This is a brief overview of information related to FDA's approval to market this product. See the links below to the Summary of Safety and Effectiveness and product labeling for more complete information on this product, its indications for use, and the basis for FDA's approval.
Product Name: Digene Hybrid Capture 2 High-Risk HPV DNA Test
Manufacturer: Digene Corporation
Address: 1201 Clopper Road, Gaithersburg, MD 20878
Approval Date: March 31, 2003
Approval Letter: http://www.accessdata.fda.gov/cdrh_docs/pdf/p890064s009a.pdf
What is it? The Digene HC2 High-Risk HPV DNA Test is a laboratory test used to show the presence or absence of the genetic (DNA) material from the Human Papilloma Virus (HPV), in cells from a woman's cervix. (The cervix is the lower part of the uterus or womb.) When HPV genetic material is found in these cells, it sometimes indicates the potential or the presence of disease. The cervical cells are usually obtained during a Pap Test (“pap smear”), when cells are obtained by gently scraping the surface of the cervix.
How does it work? The test causes the release of DNA from the cervical cells: Normal DNA and, if present, HPV DNA. Probe molecules are added that combine with the DNA to form what is called DNA-Probe-Hybrid. This Hybrid recognizes many types of high-risk HPVs.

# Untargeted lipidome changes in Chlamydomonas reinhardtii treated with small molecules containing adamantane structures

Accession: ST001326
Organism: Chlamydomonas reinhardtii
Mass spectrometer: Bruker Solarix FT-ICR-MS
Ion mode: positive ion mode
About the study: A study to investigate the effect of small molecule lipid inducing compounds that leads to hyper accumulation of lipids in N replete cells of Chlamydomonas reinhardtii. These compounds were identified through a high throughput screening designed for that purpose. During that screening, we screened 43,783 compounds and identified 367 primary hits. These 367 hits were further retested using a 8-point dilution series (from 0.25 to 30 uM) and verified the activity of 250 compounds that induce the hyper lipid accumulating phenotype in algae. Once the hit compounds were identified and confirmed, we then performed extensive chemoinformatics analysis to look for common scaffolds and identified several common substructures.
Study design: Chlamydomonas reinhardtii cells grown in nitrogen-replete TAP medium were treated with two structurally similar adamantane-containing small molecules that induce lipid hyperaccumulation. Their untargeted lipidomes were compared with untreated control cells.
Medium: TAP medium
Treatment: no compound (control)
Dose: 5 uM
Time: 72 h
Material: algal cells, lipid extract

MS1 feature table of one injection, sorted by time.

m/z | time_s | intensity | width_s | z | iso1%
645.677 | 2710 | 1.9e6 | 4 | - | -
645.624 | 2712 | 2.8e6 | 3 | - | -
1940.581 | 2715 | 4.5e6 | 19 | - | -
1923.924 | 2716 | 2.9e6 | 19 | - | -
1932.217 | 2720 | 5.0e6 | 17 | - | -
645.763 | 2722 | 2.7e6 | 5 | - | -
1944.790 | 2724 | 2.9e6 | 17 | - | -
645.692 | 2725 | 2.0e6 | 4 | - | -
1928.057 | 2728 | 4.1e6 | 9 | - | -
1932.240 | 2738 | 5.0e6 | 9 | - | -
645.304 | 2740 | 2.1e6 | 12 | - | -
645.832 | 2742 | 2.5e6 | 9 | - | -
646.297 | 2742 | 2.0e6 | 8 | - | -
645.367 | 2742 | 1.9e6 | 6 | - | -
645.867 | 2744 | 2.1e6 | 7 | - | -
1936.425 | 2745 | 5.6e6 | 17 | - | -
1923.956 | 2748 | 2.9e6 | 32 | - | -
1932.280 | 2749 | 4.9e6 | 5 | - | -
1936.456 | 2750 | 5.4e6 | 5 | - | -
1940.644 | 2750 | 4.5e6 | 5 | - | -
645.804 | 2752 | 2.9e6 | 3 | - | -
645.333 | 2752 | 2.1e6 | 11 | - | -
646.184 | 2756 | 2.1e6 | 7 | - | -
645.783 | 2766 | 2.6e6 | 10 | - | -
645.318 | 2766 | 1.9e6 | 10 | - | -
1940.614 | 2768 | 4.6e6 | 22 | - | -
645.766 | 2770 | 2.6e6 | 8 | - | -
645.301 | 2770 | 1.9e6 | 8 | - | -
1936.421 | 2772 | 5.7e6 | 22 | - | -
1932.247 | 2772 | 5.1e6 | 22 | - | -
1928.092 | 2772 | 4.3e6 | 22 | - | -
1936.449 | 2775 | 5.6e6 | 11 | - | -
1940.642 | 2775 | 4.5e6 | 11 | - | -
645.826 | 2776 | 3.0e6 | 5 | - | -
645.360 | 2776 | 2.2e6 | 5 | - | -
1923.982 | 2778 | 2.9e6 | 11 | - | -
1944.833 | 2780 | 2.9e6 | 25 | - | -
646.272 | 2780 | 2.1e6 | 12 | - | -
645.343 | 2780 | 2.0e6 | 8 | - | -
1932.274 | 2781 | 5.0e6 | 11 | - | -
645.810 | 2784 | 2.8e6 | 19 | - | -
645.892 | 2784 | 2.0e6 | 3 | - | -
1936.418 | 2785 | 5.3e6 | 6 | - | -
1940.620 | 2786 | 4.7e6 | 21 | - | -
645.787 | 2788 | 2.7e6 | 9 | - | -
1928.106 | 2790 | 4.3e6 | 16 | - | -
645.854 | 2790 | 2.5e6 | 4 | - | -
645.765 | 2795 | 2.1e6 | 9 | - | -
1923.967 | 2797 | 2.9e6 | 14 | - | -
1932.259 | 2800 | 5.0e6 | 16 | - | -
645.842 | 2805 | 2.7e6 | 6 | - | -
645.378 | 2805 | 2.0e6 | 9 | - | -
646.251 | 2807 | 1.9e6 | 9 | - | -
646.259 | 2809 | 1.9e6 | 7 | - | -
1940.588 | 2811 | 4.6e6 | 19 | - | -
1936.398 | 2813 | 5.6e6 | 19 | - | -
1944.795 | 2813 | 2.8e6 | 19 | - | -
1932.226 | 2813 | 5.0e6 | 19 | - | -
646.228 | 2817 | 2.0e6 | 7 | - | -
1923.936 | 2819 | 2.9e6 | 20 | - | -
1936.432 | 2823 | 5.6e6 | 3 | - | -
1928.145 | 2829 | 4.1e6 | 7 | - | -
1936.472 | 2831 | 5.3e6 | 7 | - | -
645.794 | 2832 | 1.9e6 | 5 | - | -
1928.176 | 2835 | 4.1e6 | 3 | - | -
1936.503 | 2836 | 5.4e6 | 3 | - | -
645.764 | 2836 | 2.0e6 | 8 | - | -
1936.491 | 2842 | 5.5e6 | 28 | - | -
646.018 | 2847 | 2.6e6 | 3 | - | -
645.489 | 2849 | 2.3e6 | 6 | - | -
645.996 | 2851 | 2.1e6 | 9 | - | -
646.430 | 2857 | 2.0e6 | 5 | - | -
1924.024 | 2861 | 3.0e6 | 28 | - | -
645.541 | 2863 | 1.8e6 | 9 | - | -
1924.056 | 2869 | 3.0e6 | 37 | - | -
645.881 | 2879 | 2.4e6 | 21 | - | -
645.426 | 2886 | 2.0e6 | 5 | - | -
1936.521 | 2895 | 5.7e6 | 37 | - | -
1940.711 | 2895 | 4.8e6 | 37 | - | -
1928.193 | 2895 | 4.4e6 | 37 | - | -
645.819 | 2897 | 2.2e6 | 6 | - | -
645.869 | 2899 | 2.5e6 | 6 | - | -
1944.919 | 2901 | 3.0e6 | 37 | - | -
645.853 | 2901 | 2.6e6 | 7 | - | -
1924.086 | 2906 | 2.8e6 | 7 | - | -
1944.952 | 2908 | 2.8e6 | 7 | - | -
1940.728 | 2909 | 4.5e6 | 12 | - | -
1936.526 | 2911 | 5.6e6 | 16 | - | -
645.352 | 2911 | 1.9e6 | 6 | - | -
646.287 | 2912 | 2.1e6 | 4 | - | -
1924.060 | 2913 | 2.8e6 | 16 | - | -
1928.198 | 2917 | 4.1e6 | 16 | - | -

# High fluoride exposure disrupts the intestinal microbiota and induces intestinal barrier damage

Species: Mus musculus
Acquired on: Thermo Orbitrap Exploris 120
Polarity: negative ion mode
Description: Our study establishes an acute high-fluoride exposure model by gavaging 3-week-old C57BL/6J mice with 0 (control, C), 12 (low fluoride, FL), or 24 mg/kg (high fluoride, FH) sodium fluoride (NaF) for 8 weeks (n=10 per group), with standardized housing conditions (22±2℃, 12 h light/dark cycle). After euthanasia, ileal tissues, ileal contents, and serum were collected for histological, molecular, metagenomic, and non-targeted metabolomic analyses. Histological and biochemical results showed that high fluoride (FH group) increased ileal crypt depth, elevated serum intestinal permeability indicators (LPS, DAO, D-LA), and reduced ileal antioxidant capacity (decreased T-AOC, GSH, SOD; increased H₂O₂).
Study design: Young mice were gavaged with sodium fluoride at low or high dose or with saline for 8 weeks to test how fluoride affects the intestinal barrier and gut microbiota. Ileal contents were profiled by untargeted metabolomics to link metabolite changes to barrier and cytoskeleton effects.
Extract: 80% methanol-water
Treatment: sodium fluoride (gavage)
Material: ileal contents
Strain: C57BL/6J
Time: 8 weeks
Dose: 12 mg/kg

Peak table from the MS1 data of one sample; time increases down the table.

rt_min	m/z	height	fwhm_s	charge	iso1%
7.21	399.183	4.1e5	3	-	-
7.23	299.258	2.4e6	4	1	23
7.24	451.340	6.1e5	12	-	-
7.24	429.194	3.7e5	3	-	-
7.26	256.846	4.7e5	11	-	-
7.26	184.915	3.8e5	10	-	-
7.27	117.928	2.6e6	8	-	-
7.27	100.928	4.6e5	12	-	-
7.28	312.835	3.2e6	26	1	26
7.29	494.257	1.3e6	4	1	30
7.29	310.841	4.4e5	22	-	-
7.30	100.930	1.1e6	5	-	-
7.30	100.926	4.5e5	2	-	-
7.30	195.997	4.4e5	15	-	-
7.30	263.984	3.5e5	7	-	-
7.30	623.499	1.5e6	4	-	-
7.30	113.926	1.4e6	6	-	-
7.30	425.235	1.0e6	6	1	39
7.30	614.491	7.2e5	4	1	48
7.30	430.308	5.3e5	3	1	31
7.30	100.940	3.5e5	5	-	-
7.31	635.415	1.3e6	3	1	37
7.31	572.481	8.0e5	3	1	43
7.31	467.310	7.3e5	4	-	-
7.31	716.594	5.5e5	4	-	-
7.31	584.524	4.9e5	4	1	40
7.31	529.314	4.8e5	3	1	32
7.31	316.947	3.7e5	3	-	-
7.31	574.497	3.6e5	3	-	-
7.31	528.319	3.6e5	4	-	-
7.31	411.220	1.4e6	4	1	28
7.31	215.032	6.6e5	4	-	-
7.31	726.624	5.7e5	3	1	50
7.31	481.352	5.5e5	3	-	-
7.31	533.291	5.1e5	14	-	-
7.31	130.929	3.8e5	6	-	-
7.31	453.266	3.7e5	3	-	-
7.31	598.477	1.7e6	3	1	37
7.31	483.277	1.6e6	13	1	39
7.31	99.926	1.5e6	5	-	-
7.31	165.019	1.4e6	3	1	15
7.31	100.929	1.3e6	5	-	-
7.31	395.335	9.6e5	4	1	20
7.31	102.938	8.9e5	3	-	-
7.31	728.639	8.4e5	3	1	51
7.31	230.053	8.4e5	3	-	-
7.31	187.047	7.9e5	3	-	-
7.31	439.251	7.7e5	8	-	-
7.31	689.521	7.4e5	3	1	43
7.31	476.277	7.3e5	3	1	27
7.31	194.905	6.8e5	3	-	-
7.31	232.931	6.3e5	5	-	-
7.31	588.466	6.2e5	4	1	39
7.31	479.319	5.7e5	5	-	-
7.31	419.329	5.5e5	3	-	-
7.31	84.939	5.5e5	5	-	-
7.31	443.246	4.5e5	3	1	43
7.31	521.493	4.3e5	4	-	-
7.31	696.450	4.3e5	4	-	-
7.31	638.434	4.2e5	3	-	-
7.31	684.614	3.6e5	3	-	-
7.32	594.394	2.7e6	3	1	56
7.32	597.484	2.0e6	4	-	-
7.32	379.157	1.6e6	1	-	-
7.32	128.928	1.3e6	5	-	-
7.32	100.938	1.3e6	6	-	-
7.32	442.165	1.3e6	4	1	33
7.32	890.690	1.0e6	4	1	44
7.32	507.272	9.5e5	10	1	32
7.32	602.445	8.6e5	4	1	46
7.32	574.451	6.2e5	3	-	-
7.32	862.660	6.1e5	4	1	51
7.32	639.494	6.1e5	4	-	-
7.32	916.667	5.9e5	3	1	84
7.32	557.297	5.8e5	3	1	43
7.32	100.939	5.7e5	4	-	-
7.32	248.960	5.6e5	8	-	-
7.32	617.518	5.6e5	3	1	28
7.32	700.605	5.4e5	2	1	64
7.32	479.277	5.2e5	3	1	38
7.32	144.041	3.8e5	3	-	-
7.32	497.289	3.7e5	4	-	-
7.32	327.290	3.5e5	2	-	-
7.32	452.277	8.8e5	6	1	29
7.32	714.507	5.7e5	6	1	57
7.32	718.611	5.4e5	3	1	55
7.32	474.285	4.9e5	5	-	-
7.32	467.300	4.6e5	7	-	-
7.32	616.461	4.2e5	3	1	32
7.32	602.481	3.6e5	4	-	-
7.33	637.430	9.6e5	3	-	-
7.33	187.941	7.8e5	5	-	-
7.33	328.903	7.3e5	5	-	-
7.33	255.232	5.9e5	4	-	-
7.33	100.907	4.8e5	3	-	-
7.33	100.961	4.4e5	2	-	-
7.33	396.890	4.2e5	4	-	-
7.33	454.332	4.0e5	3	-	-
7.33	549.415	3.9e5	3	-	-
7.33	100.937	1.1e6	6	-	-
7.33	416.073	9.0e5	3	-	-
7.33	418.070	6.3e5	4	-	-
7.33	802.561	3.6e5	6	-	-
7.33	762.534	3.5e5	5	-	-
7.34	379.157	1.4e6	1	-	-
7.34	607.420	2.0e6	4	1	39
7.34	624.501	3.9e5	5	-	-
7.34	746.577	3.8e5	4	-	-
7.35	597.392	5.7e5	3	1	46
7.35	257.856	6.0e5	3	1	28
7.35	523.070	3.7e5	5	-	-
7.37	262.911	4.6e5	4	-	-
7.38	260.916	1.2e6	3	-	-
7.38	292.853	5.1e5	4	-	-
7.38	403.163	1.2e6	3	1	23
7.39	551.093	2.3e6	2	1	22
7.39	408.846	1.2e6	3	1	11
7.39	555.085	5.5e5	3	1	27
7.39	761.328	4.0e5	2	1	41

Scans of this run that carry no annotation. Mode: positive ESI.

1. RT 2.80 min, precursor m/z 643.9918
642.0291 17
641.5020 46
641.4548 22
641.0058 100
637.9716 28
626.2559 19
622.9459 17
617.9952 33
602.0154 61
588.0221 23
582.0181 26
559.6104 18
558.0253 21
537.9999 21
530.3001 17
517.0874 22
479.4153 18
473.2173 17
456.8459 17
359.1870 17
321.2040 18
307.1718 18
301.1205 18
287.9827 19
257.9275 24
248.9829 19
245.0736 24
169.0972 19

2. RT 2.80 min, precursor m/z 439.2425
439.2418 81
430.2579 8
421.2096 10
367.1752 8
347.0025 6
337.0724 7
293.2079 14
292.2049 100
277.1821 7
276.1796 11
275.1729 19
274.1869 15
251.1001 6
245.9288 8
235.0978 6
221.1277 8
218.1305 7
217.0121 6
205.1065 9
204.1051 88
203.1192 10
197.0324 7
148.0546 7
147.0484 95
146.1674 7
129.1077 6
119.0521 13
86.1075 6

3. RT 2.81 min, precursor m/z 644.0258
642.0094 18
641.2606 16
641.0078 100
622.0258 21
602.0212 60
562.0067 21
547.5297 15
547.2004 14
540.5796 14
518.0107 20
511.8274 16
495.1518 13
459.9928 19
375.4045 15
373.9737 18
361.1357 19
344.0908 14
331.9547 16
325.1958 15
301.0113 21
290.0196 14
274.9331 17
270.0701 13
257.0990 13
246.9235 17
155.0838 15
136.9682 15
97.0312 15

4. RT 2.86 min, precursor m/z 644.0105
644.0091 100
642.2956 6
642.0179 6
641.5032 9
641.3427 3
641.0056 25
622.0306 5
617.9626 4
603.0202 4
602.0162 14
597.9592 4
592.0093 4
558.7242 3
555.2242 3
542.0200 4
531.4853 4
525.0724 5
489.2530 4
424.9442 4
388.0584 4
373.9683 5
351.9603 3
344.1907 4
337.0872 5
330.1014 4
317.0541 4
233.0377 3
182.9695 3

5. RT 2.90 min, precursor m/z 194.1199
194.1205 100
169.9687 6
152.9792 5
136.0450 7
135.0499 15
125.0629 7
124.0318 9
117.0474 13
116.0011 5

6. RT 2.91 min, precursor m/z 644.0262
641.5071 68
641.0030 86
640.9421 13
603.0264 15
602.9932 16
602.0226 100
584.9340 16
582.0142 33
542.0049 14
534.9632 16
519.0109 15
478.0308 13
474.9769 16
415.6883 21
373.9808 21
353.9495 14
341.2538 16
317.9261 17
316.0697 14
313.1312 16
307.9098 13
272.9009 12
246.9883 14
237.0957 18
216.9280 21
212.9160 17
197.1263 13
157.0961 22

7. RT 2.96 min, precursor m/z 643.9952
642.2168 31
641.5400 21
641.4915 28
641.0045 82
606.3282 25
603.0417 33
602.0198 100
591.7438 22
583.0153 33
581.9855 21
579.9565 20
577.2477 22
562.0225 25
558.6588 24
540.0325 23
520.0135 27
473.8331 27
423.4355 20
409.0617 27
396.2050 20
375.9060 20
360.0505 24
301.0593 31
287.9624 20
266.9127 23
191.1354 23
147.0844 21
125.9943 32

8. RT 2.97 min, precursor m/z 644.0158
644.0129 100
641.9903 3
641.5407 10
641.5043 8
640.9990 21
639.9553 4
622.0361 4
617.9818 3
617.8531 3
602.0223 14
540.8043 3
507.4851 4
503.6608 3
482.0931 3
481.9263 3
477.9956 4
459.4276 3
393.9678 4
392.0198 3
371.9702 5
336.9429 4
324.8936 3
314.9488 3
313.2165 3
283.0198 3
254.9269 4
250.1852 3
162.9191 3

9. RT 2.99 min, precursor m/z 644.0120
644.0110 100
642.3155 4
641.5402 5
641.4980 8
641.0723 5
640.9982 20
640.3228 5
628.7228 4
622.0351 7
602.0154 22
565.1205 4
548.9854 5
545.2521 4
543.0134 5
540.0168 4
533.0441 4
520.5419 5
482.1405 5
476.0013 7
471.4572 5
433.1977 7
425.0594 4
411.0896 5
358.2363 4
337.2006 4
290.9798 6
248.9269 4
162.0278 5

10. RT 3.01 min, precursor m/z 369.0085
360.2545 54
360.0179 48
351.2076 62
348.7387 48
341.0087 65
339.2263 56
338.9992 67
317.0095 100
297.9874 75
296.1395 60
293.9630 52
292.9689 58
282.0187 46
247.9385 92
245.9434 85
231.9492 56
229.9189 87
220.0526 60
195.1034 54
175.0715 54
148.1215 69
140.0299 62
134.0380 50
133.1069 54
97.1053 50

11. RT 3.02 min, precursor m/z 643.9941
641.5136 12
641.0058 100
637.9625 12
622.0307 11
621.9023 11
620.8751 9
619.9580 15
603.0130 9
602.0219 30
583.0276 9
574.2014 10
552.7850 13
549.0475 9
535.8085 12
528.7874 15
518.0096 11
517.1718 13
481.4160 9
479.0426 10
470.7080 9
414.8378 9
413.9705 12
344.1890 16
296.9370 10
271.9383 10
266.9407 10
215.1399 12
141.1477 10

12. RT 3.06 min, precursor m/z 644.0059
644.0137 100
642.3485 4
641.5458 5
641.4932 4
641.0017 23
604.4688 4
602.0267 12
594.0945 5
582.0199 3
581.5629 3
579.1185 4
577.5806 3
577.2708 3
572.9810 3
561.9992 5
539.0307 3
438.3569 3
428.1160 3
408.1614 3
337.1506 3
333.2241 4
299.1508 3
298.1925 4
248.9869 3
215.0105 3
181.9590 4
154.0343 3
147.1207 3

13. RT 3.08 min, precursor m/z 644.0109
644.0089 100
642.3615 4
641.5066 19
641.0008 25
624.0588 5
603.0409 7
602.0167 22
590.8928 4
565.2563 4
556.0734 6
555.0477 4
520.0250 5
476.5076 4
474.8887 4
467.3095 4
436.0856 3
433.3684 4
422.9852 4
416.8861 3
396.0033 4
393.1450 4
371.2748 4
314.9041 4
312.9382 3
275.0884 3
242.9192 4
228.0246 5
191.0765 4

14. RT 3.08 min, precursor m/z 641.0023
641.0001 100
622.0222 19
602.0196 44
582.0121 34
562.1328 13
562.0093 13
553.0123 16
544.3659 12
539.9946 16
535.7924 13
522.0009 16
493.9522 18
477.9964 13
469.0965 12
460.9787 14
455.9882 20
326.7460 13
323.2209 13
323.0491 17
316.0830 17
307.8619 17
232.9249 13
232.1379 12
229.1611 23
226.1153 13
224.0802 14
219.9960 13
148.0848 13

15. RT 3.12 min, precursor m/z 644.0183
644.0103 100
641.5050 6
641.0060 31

Then, light-producing antibodies are added and combine with the DNA-Probe Hybrid. The amount of light produced above a certain level indicates the presence of HPV. Anything below that level indicates either the absence of HPV or HPV-levels that are too low to detect.
When is it used? The HPV-DNA Test is used only in conjunction with Pap Testing. The test is used:
- When a woman’s Pap Test results are mildly abnormal. The HPV-DNA Test is then used to tell whether or not HPV is present at high enough levels to indicate that an HPV infection exists. If she has an HPV infection, she may be tested further to be sure that she does not have serious cervical abnormalities.
- When women over age 30 have HPV infections that do not disappear over time. These women may be at greater risk for developing cervical disease. Women over 30 with a positive Pap Test and a positive HPV-DNA Test have a higher than average risk of cervical cancer and may need to be tested more frequently. Only a small percentage of HPV infections, however, lead to cancer.
Note: Women with normal Pap test results and an absence of HPV infection are at very low risk for developing cervical cancer but should be tested at regular intervals, as prescribed by a doctor. There is not enough information currently to tell us how long women with normal Pap Test results remain at low risk. There is also not enough information to decide how frequently an HPV-infected woman should be tested.
Additional information: Summary of Safety and Effectiveness and labeling will be available at: http://www.accessdata.fda.gov/scripts/cdrh/cfdocs/cftopic/pma/pma.cfm?num=p890064s009